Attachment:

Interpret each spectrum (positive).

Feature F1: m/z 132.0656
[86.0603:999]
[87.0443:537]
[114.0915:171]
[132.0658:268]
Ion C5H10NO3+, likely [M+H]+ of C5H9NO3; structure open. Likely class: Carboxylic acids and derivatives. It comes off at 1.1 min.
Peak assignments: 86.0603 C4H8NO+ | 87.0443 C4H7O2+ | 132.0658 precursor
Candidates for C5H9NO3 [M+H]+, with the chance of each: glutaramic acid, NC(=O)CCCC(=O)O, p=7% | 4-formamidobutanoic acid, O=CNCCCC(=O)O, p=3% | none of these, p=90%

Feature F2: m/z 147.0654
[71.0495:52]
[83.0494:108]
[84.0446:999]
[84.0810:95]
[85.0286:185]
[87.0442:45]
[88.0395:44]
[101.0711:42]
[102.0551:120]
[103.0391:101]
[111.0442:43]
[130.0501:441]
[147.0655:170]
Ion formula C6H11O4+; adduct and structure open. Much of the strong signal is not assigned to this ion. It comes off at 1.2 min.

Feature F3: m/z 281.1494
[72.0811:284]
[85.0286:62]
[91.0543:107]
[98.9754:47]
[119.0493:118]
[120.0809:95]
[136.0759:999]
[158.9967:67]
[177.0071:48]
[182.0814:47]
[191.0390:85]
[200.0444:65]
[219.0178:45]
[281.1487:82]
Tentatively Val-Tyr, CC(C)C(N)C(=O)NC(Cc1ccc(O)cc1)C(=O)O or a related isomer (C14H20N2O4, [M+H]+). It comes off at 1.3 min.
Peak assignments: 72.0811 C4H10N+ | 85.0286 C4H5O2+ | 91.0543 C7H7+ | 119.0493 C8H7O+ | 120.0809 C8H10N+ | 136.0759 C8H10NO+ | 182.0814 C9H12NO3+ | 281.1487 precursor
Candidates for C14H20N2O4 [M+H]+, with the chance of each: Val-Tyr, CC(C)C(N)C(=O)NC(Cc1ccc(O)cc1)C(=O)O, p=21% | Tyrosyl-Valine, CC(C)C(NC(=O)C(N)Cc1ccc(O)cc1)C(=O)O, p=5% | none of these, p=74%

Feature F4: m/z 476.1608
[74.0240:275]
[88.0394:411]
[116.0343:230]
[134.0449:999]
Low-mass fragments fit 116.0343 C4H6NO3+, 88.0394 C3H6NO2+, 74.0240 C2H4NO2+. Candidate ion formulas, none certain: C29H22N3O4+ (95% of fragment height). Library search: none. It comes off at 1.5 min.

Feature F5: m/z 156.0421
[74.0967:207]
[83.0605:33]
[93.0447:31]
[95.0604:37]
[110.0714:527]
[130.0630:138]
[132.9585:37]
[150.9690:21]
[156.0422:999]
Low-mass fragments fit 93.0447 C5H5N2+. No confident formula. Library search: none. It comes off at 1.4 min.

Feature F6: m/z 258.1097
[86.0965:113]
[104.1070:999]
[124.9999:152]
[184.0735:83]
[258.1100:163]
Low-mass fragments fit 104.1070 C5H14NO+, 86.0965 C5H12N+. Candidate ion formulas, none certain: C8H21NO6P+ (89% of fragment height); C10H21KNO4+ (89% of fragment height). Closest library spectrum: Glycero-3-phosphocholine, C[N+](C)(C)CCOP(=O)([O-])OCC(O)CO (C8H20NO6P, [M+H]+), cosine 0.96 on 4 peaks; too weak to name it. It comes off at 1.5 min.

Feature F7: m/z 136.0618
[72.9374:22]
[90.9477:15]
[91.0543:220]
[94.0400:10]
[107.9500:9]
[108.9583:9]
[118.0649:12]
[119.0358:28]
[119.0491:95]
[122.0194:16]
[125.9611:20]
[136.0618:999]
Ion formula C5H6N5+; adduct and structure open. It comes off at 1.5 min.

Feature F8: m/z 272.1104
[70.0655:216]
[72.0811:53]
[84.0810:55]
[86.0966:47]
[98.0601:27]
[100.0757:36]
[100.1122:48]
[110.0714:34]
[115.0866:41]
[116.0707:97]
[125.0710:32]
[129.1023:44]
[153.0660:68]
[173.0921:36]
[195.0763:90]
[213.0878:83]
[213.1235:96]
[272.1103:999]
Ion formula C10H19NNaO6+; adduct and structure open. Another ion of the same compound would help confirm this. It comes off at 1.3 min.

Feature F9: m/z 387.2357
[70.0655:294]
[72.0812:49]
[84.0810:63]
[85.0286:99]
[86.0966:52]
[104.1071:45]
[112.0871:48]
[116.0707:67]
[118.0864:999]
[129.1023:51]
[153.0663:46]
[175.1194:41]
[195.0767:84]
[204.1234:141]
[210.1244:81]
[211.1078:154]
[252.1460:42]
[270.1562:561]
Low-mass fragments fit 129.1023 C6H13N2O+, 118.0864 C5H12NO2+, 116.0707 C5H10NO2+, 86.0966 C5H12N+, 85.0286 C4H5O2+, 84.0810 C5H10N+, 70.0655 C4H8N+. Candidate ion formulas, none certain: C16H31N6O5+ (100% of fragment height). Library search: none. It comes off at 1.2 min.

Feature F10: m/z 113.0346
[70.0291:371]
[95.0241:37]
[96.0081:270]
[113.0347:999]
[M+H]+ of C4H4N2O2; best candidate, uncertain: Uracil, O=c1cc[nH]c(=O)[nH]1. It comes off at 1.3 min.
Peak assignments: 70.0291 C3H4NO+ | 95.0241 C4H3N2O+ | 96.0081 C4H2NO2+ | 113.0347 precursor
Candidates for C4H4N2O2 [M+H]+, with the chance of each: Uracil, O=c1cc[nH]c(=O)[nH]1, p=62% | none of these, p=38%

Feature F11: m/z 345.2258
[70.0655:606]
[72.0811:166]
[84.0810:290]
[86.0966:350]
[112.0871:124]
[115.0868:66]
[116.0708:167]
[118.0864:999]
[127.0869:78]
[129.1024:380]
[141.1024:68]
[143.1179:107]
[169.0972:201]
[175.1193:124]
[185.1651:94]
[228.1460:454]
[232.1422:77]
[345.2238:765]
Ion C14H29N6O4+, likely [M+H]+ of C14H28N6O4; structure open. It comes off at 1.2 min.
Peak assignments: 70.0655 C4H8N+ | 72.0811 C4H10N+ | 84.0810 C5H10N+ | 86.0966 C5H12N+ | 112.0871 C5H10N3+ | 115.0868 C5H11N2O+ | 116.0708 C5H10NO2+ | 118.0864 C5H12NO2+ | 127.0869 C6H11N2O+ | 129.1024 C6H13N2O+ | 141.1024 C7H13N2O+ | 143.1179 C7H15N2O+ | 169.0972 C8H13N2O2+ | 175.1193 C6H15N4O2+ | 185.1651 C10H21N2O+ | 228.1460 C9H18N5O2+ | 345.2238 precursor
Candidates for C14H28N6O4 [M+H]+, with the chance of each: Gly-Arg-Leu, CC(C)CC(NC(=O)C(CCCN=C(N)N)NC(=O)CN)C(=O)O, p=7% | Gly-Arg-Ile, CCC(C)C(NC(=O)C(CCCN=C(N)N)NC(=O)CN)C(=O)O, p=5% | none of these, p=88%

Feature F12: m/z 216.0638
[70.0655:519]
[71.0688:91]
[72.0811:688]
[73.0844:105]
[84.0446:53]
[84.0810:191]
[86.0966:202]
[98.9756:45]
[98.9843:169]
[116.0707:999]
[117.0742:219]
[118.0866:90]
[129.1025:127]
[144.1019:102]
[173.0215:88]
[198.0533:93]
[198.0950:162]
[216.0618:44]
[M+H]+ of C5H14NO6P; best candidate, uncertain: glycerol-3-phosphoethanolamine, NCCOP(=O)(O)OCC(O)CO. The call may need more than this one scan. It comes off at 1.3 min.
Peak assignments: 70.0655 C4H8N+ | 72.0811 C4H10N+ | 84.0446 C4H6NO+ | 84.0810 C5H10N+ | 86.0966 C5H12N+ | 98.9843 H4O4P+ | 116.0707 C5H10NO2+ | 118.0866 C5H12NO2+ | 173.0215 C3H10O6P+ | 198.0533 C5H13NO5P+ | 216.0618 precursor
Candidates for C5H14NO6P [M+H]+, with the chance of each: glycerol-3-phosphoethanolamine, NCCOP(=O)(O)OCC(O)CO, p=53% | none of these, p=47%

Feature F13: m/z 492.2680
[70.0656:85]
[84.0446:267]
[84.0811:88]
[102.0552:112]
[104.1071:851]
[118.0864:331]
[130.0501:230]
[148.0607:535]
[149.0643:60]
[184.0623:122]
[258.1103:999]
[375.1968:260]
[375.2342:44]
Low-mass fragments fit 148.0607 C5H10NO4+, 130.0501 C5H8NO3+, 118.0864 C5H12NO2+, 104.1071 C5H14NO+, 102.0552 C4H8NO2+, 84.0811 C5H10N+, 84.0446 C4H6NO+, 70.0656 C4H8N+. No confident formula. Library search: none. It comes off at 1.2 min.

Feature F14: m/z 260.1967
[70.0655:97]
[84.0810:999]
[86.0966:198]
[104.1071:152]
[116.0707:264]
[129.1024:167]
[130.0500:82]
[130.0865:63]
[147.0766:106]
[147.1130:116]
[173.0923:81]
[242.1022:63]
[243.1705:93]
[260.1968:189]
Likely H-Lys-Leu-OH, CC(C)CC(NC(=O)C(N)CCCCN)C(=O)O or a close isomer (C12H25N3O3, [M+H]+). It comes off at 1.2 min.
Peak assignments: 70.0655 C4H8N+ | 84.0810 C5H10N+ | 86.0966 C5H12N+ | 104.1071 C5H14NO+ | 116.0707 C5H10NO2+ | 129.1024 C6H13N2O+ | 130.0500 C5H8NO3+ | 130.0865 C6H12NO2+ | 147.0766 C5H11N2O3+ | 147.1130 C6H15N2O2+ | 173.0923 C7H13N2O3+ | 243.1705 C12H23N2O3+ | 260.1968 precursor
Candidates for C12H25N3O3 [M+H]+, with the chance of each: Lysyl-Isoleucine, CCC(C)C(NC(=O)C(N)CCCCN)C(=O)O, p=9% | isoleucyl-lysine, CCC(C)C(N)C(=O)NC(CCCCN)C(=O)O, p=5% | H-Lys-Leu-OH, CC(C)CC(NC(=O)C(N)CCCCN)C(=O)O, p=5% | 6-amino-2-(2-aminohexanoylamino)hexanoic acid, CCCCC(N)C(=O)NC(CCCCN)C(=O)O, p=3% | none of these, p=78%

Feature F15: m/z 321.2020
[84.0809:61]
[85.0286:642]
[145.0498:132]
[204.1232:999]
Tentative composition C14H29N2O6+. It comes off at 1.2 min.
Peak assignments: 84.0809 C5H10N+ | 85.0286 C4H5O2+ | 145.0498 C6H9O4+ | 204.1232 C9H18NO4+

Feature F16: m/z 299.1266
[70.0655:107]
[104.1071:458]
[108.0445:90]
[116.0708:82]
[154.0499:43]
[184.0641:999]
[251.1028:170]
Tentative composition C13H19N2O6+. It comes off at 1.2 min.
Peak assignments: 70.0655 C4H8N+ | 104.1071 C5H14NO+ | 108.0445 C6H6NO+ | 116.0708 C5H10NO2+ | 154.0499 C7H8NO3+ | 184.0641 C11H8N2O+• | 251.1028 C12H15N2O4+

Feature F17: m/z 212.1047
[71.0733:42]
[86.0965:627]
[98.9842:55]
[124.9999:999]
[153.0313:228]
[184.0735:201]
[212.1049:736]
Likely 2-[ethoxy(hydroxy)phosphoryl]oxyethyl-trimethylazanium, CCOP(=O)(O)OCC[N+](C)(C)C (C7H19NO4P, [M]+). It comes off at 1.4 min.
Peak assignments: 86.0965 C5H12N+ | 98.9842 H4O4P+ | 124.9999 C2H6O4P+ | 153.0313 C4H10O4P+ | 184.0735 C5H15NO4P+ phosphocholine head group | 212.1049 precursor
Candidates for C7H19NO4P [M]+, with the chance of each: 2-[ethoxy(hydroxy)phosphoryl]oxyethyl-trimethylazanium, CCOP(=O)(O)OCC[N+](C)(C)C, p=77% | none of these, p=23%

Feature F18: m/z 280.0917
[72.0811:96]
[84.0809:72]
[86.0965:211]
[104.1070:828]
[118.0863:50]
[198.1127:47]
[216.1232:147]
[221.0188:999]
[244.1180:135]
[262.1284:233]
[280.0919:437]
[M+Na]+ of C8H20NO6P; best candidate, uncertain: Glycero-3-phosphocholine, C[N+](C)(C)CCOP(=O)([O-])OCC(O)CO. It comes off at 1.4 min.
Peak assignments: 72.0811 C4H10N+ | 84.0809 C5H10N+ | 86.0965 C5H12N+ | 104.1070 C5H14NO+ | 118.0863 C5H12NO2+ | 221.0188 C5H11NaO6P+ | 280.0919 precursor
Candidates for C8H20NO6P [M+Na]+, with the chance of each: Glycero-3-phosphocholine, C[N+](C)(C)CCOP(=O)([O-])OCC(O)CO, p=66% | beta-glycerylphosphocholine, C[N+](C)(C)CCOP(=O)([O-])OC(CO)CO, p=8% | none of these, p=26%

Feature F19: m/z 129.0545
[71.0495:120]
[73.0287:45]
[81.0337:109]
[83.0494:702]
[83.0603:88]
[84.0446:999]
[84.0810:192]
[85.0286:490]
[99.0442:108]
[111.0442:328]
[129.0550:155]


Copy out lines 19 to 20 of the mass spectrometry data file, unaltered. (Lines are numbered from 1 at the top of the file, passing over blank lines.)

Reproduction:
[102.0551:120]
[103.0391:101]